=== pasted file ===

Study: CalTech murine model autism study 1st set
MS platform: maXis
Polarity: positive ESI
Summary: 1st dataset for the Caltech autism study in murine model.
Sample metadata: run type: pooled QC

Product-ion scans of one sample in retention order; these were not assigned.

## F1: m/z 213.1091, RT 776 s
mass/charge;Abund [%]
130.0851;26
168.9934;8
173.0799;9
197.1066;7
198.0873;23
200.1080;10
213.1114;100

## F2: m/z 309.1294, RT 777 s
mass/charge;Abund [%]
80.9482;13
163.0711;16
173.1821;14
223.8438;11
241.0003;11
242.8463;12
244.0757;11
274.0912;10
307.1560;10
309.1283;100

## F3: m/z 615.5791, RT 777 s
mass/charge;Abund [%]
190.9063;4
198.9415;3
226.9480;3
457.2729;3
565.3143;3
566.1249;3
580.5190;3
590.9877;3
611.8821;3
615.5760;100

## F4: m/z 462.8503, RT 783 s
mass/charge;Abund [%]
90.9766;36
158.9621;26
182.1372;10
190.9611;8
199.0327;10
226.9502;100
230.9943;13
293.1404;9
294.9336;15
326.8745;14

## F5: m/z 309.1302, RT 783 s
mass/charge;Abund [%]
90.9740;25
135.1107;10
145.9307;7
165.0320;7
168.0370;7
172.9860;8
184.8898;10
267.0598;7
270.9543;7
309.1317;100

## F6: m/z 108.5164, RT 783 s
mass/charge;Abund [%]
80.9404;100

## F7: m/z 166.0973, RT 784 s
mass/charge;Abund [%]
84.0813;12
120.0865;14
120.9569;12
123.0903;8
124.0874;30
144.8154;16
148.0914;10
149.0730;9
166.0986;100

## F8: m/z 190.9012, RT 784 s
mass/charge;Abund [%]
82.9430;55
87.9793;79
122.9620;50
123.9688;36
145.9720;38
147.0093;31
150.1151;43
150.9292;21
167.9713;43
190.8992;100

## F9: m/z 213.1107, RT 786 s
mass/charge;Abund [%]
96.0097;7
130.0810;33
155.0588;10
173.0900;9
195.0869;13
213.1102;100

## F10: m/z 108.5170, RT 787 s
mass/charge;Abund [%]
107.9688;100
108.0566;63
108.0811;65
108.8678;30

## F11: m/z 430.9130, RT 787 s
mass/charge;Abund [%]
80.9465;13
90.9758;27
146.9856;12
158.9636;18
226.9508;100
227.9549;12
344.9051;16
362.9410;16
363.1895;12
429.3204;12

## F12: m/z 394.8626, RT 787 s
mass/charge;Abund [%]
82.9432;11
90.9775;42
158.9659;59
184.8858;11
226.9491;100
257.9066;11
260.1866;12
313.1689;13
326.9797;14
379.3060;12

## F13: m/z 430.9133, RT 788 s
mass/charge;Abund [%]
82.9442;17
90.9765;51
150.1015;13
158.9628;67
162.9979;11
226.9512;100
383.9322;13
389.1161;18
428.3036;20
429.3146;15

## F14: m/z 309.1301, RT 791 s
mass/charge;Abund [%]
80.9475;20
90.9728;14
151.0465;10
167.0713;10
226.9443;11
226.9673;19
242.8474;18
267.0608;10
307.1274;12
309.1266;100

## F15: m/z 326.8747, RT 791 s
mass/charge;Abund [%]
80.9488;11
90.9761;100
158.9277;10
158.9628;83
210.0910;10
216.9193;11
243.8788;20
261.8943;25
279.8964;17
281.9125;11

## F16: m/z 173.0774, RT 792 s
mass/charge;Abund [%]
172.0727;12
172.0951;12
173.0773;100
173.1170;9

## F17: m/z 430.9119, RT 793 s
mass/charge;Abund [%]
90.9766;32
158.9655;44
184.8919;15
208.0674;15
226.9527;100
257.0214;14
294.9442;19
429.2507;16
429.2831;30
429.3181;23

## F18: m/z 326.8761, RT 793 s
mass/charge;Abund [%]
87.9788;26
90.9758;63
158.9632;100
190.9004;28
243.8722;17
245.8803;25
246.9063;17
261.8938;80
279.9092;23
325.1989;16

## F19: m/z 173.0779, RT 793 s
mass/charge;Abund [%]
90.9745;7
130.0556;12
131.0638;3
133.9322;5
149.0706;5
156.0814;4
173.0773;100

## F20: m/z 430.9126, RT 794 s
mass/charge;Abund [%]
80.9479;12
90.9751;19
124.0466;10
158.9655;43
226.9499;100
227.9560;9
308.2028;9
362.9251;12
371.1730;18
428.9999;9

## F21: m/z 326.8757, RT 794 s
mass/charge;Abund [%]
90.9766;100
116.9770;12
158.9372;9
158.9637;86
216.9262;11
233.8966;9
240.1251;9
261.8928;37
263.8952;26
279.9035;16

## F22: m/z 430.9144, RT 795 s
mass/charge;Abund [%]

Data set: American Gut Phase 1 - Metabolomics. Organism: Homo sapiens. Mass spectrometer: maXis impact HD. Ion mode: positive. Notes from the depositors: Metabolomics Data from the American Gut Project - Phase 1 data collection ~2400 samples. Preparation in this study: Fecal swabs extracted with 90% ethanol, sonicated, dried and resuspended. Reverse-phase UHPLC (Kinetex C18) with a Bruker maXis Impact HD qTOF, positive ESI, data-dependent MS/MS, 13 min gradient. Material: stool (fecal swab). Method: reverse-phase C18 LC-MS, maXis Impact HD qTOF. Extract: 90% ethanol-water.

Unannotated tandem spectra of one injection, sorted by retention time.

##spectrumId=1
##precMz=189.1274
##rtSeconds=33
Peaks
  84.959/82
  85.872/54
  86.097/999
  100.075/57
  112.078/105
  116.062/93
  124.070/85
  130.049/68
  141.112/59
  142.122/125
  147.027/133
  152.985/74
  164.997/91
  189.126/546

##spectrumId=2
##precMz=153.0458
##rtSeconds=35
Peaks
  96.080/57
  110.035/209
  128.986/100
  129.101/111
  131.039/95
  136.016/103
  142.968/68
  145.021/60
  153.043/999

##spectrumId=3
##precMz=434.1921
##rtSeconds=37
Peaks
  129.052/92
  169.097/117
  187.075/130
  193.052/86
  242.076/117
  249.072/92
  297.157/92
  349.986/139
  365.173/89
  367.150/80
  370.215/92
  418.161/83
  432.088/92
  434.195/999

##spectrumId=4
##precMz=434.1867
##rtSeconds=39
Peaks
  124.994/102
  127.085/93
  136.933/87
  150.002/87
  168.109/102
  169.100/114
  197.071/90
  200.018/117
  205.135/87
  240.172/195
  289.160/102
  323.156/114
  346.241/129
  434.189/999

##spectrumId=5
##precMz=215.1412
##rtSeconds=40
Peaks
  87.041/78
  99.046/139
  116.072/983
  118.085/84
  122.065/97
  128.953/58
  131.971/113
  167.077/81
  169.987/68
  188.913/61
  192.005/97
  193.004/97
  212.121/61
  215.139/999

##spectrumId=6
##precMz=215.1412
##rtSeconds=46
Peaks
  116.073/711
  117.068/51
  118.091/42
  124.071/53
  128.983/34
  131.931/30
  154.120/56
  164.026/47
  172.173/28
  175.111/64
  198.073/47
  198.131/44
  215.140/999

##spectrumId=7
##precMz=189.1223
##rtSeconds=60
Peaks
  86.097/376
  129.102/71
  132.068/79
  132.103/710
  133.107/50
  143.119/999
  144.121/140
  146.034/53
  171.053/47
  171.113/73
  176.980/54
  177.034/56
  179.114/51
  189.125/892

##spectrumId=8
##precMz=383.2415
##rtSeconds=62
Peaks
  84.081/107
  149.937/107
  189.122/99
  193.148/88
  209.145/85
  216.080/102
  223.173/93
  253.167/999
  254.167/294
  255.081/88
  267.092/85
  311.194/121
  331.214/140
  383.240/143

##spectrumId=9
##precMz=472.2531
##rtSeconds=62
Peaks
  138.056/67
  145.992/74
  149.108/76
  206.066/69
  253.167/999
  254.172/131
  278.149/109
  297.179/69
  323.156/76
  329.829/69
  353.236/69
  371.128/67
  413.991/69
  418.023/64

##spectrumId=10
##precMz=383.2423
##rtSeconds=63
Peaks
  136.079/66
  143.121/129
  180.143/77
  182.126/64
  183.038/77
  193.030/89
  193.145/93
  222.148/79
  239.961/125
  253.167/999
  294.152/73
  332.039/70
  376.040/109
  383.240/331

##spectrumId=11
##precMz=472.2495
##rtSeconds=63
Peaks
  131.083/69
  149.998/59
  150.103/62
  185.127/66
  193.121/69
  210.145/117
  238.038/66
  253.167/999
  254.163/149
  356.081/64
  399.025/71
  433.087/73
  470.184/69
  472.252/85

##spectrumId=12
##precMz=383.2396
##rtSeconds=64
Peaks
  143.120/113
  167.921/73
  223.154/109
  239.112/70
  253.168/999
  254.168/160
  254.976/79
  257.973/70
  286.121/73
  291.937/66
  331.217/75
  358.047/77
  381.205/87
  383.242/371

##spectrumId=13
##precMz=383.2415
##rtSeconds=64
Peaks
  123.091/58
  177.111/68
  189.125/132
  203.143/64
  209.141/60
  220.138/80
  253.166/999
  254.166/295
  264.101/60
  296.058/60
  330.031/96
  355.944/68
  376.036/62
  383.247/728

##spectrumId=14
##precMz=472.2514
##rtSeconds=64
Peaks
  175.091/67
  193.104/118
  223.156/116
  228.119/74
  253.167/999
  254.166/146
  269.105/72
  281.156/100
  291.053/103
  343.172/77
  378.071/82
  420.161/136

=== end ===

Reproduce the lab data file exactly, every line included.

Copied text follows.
Study: CalTech murine model autism study 1st set
MS platform: maXis
Polarity: positive ESI
Summary: 1st dataset for the Caltech autism study in murine model.
Sample metadata: run type: pooled QC

Product-ion scans of one sample in retention order; these were not assigned.

## F1: m/z 213.1091, RT 776 s
mass/charge;Abund [%]
130.0851;26
168.9934;8
173.0799;9
197.1066;7
198.0873;23
200.1080;10
213.1114;100

## F2: m/z 309.1294, RT 777 s
mass/charge;Abund [%]
80.9482;13
163.0711;16
173.1821;14
223.8438;11
241.0003;11
242.8463;12
244.0757;11
274.0912;10
307.1560;10
309.1283;100

## F3: m/z 615.5791, RT 777 s
mass/charge;Abund [%]
190.9063;4
198.9415;3
226.9480;3
457.2729;3
565.3143;3
566.1249;3
580.5190;3
590.9877;3
611.8821;3
615.5760;100

## F4: m/z 462.8503, RT 783 s
mass/charge;Abund [%]
90.9766;36
158.9621;26
182.1372;10
190.9611;8
199.0327;10
226.9502;100
230.9943;13
293.1404;9
294.9336;15
326.8745;14

## F5: m/z 309.1302, RT 783 s
mass/charge;Abund [%]
90.9740;25
135.1107;10
145.9307;7
165.0320;7
168.0370;7
172.9860;8
184.8898;10
267.0598;7
270.9543;7
309.1317;100

## F6: m/z 108.5164, RT 783 s
mass/charge;Abund [%]
80.9404;100

## F7: m/z 166.0973, RT 784 s
mass/charge;Abund [%]
84.0813;12
120.0865;14
120.9569;12
123.0903;8
124.0874;30
144.8154;16
148.0914;10
149.0730;9
166.0986;100

## F8: m/z 190.9012, RT 784 s
mass/charge;Abund [%]
82.9430;55
87.9793;79
122.9620;50
123.9688;36
145.9720;38
147.0093;31
150.1151;43
150.9292;21
167.9713;43
190.8992;100

## F9: m/z 213.1107, RT 786 s
mass/charge;Abund [%]
96.0097;7
130.0810;33
155.0588;10
173.0900;9
195.0869;13
213.1102;100

## F10: m/z 108.5170, RT 787 s
mass/charge;Abund [%]
107.9688;100
108.0566;63
108.0811;65
108.8678;30

## F11: m/z 430.9130, RT 787 s
mass/charge;Abund [%]
80.9465;13
90.9758;27
146.9856;12
158.9636;18
226.9508;100
227.9549;12
344.9051;16
362.9410;16
363.1895;12
429.3204;12

## F12: m/z 394.8626, RT 787 s
mass/charge;Abund [%]
82.9432;11
90.9775;42
158.9659;59
184.8858;11
226.9491;100
257.9066;11
260.1866;12
313.1689;13
326.9797;14
379.3060;12

## F13: m/z 430.9133, RT 788 s
mass/charge;Abund [%]
82.9442;17
90.9765;51
150.1015;13
158.9628;67
162.9979;11
226.9512;100
383.9322;13
389.1161;18
428.3036;20
429.3146;15

## F14: m/z 309.1301, RT 791 s
mass/charge;Abund [%]
80.9475;20
90.9728;14
151.0465;10
167.0713;10
226.9443;11
226.9673;19
242.8474;18
267.0608;10
307.1274;12
309.1266;100

## F15: m/z 326.8747, RT 791 s
mass/charge;Abund [%]
80.9488;11
90.9761;100
158.9277;10
158.9628;83
210.0910;10
216.9193;11
243.8788;20
261.8943;25
279.8964;17
281.9125;11

## F16: m/z 173.0774, RT 792 s
mass/charge;Abund [%]
172.0727;12
172.0951;12
173.0773;100
173.1170;9

## F17: m/z 430.9119, RT 793 s
mass/charge;Abund [%]
90.9766;32
158.9655;44
184.8919;15
208.0674;15
226.9527;100
257.0214;14
294.9442;19
429.2507;16
429.2831;30
429.3181;23

## F18: m/z 326.8761, RT 793 s
mass/charge;Abund [%]
87.9788;26
90.9758;63
158.9632;100
190.9004;28
243.8722;17
245.8803;25
246.9063;17
261.8938;80
279.9092;23
325.1989;16

## F19: m/z 173.0779, RT 793 s
mass/charge;Abund [%]
90.9745;7
130.0556;12
131.0638;3
133.9322;5
149.0706;5
156.0814;4
173.0773;100

## F20: m/z 430.9126, RT 794 s
mass/charge;Abund [%]
80.9479;12
90.9751;19
124.0466;10
158.9655;43
226.9499;100
227.9560;9
308.2028;9
362.9251;12
371.1730;18
428.9999;9

## F21: m/z 326.8757, RT 794 s
mass/charge;Abund [%]
90.9766;100
116.9770;12
158.9372;9
158.9637;86
216.9262;11
233.8966;9
240.1251;9
261.8928;37
263.8952;26
279.9035;16

## F22: m/z 430.9144, RT 795 s
mass/charge;Abund [%]

Data set: American Gut Phase 1 - Metabolomics. Organism: Homo sapiens. Mass spectrometer: maXis impact HD. Ion mode: positive. Notes from the depositors: Metabolomics Data from the American Gut Project - Phase 1 data collection ~2400 samples. Preparation in this study: Fecal swabs extracted with 90% ethanol, sonicated, dried and resuspended. Reverse-phase UHPLC (Kinetex C18) with a Bruker maXis Impact HD qTOF, positive ESI, data-dependent MS/MS, 13 min gradient. Material: stool (fecal swab). Method: reverse-phase C18 LC-MS, maXis Impact HD qTOF. Extract: 90% ethanol-water.

Unannotated tandem spectra of one injection, sorted by retention time.

##spectrumId=1
##precMz=189.1274
##rtSeconds=33
Peaks
  84.959/82
  85.872/54
  86.097/999
  100.075/57
  112.078/105
  116.062/93
  124.070/85
  130.049/68
  141.112/59
  142.122/125
  147.027/133
  152.985/74
  164.997/91
  189.126/546

##spectrumId=2
##precMz=153.0458
##rtSeconds=35
Peaks
  96.080/57
  110.035/209
  128.986/100
  129.101/111
  131.039/95
  136.016/103
  142.968/68
  145.021/60
  153.043/999

##spectrumId=3
##precMz=434.1921
##rtSeconds=37
Peaks
  129.052/92
  169.097/117
  187.075/130
  193.052/86
  242.076/117
  249.072/92
  297.157/92
  349.986/139
  365.173/89
  367.150/80
  370.215/92
  418.161/83
  432.088/92
  434.195/999

##spectrumId=4
##precMz=434.1867
##rtSeconds=39
Peaks
  124.994/102
  127.085/93
  136.933/87
  150.002/87
  168.109/102
  169.100/114
  197.071/90
  200.018/117
  205.135/87
  240.172/195
  289.160/102
  323.156/114
  346.241/129
  434.189/999

##spectrumId=5
##precMz=215.1412
##rtSeconds=40
Peaks
  87.041/78
  99.046/139
  116.072/983
  118.085/84
  122.065/97
  128.953/58
  131.971/113
  167.077/81
  169.987/68
  188.913/61
  192.005/97
  193.004/97
  212.121/61
  215.139/999

##spectrumId=6
##precMz=215.1412
##rtSeconds=46
Peaks
  116.073/711
  117.068/51
  118.091/42
  124.071/53
  128.983/34
  131.931/30
  154.120/56
  164.026/47
  172.173/28
  175.111/64
  198.073/47
  198.131/44
  215.140/999

##spectrumId=7
##precMz=189.1223
##rtSeconds=60
Peaks
  86.097/376
  129.102/71
  132.068/79
  132.103/710
  133.107/50
  143.119/999
  144.121/140
  146.034/53
  171.053/47
  171.113/73
  176.980/54
  177.034/56
  179.114/51
  189.125/892

##spectrumId=8
##precMz=383.2415
##rtSeconds=62
Peaks
  84.081/107
  149.937/107
  189.122/99
  193.148/88
  209.145/85
  216.080/102
  223.173/93
  253.167/999
  254.167/294
  255.081/88
  267.092/85
  311.194/121
  331.214/140
  383.240/143

##spectrumId=9
##precMz=472.2531
##rtSeconds=62
Peaks
  138.056/67
  145.992/74
  149.108/76
  206.066/69
  253.167/999
  254.172/131
  278.149/109
  297.179/69
  323.156/76
  329.829/69
  353.236/69
  371.128/67
  413.991/69
  418.023/64

##spectrumId=10
##precMz=383.2423
##rtSeconds=63
Peaks
  136.079/66
  143.121/129
  180.143/77
  182.126/64
  183.038/77
  193.030/89
  193.145/93
  222.148/79
  239.961/125
  253.167/999
  294.152/73
  332.039/70
  376.040/109
  383.240/331

##spectrumId=11
##precMz=472.2495
##rtSeconds=63
Peaks
  131.083/69
  149.998/59
  150.103/62
  185.127/66
  193.121/69
  210.145/117
  238.038/66
  253.167/999
  254.163/149
  356.081/64
  399.025/71
  433.087/73
  470.184/69
  472.252/85

##spectrumId=12
##precMz=383.2396
##rtSeconds=64
Peaks
  143.120/113
  167.921/73
  223.154/109
  239.112/70
  253.168/999
  254.168/160
  254.976/79
  257.973/70
  286.121/73
  291.937/66
  331.217/75
  358.047/77
  381.205/87
  383.242/371

##spectrumId=13
##precMz=383.2415
##rtSeconds=64
Peaks
  123.091/58
  177.111/68
  189.125/132
  203.143/64
  209.141/60
  220.138/80
  253.166/999
  254.166/295
  264.101/60
  296.058/60
  330.031/96
  355.944/68
  376.036/62
  383.247/728

##spectrumId=14
##precMz=472.2514
##rtSeconds=64
Peaks
  175.091/67
  193.104/118
  223.156/116
  228.119/74
  253.167/999
  254.166/146
  269.105/72
  281.156/100
  291.053/103
  343.172/77
  378.071/82
  420.161/136